A young Lahori woman, now 27, had just turned 20, and she amongst many others had described her feelings to me; that electric spark running down her spine, in Urdu words similar to what Wordsworth had once said, about the French revolution, “Bliss it was in that dawn to be alive, but to be young was very heaven”. Literature, poetry and arts have always inspired vivid imaginations laying the ground for something big. In the afternoon of the 25th of July, thousands of Karachites, now unbounded, rushed to the polling stations in the strongholds of ethnic MQM making PTI, with its roots in KP and Punjab, largest party in Pakistan’s biggest metropolis – the dream composed by Bilal Maqsood was being realized.
Of Demography, Technology & Tragedy after 9/11
Political change in Pakistan did not just magically happen on the morning of 25th July; it has been evolving every day, for the past several years. The Minar-e-Pakistan Jalsa on October 30, 2011, may have been an important milestone. Many certainly think it was, but perhaps this change was in the air much before that. Perhaps it has been shaped by the demography, in a land where almost 65% of the population is less than 37 years of age; and by technology, in a nation of 200 million, where around 140 million use handheld devices, around 55 million use WhatsApp, and above all by income inequality, where few dozen families control most of the resources, making the worst possible use of neoliberal economics.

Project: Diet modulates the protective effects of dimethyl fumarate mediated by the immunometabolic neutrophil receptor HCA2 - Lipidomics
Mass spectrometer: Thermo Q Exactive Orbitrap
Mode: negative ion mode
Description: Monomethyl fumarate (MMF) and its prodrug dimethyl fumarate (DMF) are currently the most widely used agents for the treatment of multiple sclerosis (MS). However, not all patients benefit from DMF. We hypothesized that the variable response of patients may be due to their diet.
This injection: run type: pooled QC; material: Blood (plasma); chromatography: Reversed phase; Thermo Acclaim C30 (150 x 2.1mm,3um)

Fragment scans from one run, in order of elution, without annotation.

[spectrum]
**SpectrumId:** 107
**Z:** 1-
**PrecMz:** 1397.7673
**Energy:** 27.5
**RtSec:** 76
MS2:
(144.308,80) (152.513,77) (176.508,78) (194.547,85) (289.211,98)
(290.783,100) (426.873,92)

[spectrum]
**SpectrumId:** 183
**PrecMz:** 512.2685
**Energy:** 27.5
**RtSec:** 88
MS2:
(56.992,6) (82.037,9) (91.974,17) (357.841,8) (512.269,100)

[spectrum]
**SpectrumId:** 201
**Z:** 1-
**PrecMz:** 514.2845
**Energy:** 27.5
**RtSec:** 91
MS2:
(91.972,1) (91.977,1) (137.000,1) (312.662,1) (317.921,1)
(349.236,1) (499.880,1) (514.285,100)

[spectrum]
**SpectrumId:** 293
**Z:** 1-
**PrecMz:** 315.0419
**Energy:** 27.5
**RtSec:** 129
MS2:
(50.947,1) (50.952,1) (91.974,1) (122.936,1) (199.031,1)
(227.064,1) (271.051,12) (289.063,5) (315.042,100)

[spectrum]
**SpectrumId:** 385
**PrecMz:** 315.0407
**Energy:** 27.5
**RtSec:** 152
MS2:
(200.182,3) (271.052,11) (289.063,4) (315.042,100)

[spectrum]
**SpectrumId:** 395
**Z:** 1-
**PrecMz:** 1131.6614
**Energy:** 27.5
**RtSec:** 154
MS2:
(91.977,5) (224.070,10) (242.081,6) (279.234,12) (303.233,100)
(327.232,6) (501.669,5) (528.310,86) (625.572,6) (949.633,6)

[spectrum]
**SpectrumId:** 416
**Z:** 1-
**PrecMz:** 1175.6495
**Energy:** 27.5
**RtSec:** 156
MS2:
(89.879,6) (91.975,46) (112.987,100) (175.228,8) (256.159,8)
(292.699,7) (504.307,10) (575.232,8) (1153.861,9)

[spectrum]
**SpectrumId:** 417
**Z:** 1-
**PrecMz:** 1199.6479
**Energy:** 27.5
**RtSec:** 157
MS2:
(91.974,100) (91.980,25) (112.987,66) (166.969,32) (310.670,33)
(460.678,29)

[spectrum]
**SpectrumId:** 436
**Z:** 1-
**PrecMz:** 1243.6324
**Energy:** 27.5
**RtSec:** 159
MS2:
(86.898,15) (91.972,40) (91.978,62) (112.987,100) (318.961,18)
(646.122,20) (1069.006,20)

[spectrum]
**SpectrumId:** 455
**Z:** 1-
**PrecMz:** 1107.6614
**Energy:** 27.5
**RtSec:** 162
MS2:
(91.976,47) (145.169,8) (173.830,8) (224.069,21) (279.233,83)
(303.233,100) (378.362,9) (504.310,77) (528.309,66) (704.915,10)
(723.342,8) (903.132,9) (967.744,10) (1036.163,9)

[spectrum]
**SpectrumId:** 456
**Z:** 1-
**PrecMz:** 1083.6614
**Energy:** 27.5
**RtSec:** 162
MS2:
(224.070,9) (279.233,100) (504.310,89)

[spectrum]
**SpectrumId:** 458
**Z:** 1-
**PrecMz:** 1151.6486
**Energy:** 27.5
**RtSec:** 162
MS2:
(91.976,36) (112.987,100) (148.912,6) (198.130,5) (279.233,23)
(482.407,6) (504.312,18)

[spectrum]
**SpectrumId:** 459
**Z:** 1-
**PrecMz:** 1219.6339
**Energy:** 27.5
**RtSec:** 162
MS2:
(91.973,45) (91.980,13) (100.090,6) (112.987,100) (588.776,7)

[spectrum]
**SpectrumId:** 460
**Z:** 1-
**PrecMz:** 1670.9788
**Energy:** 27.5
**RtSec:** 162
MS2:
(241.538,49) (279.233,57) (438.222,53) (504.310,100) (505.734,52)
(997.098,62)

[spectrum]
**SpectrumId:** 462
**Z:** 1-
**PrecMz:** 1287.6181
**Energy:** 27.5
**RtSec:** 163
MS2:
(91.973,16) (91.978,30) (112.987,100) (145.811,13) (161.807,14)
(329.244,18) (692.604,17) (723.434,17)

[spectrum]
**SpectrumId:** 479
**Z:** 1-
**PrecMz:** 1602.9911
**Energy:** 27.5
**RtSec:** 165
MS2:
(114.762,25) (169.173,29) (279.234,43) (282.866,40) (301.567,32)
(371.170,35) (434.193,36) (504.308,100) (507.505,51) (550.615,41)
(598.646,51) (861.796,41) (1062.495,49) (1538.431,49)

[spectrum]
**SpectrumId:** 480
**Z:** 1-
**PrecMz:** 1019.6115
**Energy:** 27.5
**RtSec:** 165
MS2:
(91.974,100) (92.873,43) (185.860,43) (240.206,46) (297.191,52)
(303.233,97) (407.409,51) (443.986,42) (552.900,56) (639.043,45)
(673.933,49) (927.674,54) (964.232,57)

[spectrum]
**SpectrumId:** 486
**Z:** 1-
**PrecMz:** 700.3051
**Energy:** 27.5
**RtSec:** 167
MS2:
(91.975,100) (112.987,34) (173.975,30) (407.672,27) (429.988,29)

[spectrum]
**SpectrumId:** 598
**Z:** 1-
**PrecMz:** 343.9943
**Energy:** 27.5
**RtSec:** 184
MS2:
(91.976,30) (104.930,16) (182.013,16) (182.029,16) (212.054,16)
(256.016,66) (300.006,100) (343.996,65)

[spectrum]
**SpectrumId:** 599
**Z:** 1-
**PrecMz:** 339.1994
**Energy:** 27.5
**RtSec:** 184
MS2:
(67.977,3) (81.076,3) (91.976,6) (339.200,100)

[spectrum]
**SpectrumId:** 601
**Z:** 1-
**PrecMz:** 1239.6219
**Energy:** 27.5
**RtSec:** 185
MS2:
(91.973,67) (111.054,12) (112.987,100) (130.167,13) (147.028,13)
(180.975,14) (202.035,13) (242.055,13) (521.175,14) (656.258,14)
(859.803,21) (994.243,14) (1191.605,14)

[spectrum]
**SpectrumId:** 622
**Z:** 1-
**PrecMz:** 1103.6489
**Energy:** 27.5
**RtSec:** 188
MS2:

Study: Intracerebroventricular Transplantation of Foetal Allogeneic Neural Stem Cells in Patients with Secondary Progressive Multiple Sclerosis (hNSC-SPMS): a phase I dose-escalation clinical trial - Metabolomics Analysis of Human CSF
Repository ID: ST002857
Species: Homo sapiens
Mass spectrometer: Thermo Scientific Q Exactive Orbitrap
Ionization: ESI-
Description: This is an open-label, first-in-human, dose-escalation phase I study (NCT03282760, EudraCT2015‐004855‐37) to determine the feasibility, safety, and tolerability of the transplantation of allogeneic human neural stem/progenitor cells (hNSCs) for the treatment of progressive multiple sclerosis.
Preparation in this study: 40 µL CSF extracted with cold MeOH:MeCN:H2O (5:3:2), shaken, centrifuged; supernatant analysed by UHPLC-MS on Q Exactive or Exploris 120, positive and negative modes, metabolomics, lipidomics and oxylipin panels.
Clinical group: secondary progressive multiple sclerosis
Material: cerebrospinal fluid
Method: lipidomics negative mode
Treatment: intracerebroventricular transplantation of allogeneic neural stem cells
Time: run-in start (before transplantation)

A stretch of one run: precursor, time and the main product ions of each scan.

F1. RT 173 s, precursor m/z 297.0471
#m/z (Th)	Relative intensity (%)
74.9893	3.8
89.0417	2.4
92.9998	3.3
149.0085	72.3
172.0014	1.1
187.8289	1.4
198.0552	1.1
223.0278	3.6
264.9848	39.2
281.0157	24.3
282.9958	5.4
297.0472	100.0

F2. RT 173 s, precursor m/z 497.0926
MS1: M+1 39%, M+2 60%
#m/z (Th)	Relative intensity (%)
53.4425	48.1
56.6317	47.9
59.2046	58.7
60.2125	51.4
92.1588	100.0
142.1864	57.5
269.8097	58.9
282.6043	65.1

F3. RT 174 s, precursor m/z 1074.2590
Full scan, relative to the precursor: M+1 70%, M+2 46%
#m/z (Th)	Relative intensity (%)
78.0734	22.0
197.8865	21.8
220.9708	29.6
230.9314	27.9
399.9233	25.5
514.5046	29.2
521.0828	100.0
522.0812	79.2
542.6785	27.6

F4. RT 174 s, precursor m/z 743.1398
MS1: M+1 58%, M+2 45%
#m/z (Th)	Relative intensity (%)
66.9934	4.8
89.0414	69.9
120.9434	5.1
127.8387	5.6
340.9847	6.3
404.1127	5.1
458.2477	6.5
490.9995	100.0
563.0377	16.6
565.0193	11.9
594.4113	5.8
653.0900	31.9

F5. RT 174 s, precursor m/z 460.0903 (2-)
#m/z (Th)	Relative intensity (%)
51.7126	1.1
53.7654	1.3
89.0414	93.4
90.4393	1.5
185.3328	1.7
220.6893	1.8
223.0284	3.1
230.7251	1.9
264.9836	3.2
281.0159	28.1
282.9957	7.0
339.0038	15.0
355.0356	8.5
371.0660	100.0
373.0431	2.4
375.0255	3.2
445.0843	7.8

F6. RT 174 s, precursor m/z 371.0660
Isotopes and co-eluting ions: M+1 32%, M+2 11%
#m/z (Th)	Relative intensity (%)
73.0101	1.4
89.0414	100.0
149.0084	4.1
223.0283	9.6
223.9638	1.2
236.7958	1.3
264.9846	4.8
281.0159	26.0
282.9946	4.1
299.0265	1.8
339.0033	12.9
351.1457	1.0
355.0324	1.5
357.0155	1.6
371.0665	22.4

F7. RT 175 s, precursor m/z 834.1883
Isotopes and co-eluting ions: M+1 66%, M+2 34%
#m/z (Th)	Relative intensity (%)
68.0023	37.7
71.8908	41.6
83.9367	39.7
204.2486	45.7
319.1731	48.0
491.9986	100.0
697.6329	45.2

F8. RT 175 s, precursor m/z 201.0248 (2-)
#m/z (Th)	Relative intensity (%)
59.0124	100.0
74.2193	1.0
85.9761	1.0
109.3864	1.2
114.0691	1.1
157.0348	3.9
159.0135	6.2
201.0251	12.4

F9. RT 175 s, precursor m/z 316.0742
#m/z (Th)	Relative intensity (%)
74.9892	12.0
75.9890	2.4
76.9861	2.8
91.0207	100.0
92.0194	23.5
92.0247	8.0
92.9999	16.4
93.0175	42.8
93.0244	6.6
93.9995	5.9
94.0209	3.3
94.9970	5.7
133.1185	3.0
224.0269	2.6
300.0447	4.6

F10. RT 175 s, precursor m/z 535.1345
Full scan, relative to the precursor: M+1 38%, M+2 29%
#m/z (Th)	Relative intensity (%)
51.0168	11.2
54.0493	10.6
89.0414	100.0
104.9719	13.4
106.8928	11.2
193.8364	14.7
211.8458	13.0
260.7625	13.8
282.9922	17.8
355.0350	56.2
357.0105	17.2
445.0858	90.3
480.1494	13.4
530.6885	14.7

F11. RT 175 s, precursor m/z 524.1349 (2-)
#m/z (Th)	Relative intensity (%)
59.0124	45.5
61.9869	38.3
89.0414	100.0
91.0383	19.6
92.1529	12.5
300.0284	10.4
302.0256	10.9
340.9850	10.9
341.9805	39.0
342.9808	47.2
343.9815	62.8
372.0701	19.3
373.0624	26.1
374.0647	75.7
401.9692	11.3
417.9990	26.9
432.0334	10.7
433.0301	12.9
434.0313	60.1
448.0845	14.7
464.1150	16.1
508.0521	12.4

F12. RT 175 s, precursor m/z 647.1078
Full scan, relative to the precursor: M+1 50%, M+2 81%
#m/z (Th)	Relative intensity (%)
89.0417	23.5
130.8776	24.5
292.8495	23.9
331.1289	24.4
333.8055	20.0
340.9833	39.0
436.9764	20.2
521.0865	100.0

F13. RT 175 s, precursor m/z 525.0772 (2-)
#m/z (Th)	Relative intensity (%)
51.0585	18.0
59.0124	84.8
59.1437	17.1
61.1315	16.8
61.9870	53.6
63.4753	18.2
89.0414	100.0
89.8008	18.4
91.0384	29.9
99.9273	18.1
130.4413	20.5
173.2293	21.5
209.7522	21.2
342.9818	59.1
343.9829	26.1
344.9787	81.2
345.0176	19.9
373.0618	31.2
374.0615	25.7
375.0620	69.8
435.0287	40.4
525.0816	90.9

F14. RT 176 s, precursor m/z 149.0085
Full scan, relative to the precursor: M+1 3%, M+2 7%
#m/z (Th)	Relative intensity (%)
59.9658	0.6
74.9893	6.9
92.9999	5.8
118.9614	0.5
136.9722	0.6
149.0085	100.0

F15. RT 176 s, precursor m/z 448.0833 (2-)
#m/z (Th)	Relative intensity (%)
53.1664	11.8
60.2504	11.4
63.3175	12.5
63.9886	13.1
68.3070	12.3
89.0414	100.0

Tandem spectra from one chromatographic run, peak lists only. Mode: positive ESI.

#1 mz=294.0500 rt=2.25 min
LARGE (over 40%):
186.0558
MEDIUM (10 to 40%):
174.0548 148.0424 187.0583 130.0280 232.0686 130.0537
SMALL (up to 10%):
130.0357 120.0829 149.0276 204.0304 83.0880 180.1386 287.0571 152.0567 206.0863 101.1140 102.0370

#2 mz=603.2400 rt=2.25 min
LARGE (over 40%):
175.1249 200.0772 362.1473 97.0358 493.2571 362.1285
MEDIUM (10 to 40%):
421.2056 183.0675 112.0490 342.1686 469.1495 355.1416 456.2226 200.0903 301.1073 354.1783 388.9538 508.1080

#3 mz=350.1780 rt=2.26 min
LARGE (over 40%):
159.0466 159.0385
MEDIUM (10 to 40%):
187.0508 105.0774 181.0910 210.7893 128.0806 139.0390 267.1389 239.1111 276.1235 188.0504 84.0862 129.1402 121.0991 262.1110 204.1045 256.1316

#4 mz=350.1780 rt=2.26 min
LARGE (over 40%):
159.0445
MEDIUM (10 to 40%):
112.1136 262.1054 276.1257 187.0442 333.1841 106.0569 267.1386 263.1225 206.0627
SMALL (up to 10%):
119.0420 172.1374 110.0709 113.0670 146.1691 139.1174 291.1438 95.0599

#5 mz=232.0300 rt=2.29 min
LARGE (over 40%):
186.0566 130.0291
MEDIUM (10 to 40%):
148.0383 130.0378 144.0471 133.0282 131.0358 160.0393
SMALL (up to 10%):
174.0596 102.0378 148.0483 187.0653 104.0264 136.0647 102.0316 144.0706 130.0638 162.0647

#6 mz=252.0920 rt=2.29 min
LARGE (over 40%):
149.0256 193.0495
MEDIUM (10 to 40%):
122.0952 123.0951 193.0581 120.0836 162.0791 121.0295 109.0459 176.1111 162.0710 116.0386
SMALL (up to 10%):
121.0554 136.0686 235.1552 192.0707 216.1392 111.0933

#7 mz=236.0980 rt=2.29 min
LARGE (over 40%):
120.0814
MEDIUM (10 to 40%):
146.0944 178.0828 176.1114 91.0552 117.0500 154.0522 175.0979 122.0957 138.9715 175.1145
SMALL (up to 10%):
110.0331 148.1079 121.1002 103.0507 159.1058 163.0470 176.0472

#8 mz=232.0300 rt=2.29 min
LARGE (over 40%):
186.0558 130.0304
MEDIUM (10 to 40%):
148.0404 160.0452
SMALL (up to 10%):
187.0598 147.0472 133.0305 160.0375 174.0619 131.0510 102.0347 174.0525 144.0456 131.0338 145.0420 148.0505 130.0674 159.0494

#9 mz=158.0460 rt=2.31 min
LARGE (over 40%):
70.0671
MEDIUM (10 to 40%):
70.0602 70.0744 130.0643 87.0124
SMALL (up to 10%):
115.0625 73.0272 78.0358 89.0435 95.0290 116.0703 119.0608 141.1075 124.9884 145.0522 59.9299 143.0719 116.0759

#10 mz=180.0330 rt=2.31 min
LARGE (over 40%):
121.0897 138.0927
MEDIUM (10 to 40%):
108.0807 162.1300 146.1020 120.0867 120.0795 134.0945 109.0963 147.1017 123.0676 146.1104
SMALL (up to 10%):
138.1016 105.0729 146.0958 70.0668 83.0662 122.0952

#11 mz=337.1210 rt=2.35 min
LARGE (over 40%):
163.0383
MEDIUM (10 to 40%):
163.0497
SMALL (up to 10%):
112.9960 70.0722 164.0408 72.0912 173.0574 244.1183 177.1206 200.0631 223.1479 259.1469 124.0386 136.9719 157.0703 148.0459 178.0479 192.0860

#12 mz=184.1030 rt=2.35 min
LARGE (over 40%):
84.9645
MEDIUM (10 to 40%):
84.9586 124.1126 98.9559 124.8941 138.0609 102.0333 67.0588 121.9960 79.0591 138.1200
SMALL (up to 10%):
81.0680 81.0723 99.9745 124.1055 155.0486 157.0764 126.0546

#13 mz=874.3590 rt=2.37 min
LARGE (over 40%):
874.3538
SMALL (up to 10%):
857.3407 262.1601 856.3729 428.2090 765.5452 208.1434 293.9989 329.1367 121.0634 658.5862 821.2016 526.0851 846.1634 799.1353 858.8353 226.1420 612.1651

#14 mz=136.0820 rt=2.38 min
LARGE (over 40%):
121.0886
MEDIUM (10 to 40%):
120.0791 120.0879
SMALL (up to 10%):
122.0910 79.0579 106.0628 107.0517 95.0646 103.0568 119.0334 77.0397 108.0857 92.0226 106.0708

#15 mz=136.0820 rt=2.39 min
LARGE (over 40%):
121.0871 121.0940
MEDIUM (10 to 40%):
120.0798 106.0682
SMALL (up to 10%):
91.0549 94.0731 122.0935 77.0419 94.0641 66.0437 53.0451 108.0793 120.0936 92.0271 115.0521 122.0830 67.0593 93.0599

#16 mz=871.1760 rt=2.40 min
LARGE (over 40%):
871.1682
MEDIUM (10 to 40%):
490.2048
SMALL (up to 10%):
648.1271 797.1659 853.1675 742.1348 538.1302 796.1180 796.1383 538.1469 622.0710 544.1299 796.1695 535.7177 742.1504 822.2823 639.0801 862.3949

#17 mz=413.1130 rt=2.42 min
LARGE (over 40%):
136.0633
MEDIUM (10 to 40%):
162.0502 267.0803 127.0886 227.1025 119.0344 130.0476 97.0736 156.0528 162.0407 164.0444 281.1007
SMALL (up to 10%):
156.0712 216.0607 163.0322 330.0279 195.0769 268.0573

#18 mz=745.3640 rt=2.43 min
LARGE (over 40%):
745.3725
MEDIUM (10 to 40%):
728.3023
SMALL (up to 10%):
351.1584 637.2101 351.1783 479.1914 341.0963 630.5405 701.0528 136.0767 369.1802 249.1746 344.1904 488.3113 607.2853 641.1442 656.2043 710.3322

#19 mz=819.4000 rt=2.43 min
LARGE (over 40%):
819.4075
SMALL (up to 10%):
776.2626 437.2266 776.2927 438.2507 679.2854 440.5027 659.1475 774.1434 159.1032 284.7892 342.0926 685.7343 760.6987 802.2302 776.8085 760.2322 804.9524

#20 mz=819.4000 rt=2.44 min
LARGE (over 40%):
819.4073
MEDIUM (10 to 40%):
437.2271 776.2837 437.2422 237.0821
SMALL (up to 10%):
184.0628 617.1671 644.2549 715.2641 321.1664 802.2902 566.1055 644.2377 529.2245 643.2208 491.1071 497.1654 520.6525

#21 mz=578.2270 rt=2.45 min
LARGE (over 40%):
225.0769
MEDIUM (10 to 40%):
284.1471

Financial experts, in different security firms in Karachi looking at the overall data flow, pointed out that almost 70% of banking loans are owed by a mere 34 families, and top politicians became billionaires without anything to show in terms of a spreadsheet or a money trail. This makes middle-class Pakistanis wonder whether Nawaz Sharif and Zardari created Microsoft, Apple, Facebook or Amazon after coming to power?
This flawed US narrative – disconnected from ground realities of South Asia – can only be sold to that small section of Pakistanis who, because of their situation or ambition, need support of Western institutions for the advancement of their careers. Anyone who relies upon Western recognition – for a byline or running a NGO – quickly learns to say things which please the Western opinion; almost all of those who wrote blistering opinion pieces against the July elections fall into that category.
None of the Al Qaeda attackers in New York on the eve of 9/11 was a Pakistani, Afghan or a Pashtun. But since then, Pakistan has seen almost 80-100,000 violent deaths, including more than 10,000 of security personnel. Pakistani cantonments, cities, courts, colleges, streets, parks, hospitals, mosques, churches, literally every place came under attack – the Army Public School, where more than 150 school children and teachers were massacred, represented the climax of this madness. While Western media and Pakistani intellectuals that act in sync have continuously defined this as an implosion within the sects of Islam, but gradually most educated Pakistanis have come to realize this mayhem as less ideological and more a kind of strategic warfare between regional interests from Afghanistan to India.